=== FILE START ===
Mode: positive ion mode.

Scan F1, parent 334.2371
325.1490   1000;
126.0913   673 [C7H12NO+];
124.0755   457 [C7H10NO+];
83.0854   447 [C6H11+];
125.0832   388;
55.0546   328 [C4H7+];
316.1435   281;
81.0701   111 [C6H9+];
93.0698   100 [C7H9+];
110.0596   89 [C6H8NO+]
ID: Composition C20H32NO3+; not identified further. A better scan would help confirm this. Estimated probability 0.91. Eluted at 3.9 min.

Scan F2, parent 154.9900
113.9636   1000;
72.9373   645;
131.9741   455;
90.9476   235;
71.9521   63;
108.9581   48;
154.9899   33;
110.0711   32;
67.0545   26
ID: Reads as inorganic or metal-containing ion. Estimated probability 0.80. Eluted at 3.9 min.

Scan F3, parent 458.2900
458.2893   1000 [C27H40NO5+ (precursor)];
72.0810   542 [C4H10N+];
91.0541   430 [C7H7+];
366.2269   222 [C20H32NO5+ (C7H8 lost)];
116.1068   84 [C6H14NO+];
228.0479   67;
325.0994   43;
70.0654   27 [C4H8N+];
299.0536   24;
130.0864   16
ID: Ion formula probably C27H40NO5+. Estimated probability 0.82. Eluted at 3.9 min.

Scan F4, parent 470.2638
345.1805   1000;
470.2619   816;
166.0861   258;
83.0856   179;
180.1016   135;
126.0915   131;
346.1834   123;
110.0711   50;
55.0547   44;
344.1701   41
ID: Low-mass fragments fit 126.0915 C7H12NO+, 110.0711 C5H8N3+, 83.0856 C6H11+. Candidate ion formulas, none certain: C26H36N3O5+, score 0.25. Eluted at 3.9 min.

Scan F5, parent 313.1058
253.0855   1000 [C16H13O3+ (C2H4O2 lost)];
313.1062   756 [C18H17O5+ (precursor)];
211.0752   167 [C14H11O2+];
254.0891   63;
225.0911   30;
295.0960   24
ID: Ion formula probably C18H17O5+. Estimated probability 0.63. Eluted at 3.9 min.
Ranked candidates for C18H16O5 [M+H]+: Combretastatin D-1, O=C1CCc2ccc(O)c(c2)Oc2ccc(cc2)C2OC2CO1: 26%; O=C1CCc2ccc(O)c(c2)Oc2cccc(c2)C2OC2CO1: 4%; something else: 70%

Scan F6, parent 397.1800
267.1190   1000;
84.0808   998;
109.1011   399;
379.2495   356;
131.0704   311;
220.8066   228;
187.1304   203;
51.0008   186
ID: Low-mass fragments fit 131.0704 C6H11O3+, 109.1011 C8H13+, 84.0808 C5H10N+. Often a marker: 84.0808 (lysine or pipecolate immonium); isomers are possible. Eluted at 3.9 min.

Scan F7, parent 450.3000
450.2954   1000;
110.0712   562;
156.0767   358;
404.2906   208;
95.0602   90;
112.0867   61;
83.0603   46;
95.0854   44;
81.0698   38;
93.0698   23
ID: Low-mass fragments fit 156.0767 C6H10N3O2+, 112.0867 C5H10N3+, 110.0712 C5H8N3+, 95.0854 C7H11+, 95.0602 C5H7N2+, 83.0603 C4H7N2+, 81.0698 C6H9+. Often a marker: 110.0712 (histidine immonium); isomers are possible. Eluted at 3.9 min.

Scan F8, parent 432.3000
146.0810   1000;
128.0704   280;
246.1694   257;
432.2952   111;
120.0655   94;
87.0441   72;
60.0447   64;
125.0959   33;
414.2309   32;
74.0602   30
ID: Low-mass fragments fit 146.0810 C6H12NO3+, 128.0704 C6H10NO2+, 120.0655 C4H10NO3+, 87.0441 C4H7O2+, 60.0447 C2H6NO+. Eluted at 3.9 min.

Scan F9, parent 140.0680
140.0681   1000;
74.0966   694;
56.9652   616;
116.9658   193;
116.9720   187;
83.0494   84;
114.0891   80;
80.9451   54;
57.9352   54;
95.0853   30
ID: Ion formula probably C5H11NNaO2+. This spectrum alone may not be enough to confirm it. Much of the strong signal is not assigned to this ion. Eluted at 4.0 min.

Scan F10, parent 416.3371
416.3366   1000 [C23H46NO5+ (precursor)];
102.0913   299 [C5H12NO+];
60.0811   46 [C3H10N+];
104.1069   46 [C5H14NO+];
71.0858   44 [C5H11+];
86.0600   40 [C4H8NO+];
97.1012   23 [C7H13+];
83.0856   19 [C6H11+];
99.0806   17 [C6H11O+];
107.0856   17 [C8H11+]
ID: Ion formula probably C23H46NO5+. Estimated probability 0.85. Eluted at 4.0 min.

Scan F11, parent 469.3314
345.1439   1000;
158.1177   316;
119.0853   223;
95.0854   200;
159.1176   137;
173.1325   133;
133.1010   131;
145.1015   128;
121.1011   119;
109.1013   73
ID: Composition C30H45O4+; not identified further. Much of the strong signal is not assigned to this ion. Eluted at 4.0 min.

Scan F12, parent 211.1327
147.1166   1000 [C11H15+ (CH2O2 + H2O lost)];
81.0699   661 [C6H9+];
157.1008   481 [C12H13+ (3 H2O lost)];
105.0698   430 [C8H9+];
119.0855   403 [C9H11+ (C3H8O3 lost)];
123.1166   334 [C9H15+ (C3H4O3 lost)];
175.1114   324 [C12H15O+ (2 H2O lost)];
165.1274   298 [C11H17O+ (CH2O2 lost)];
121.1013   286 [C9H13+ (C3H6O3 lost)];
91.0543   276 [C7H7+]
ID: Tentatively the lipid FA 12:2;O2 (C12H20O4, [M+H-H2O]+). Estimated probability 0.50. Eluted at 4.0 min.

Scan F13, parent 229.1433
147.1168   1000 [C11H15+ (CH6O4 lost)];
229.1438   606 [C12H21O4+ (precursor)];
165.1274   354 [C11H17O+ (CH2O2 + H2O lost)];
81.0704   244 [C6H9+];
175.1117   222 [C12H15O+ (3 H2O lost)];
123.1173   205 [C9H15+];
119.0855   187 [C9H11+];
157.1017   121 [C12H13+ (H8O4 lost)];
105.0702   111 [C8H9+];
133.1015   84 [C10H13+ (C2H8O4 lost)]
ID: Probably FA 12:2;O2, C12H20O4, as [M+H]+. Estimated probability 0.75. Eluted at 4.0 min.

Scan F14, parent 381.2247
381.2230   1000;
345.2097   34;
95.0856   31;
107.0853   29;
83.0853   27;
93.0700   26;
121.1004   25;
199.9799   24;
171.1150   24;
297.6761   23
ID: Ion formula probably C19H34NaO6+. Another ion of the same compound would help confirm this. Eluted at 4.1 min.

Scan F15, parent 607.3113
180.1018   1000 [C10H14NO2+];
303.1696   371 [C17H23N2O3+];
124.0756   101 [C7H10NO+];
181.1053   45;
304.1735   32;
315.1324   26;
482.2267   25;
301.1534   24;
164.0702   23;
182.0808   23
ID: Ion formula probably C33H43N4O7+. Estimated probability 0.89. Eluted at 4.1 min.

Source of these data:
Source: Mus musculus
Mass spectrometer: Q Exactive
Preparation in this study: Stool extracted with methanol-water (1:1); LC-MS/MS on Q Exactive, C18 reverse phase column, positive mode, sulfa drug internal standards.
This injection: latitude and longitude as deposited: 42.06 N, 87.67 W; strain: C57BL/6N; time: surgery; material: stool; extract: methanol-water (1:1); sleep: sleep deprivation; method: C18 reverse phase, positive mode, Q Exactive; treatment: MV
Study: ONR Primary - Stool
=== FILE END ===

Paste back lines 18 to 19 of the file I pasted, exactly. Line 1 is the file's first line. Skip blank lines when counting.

90.9476   235;
71.9521   63;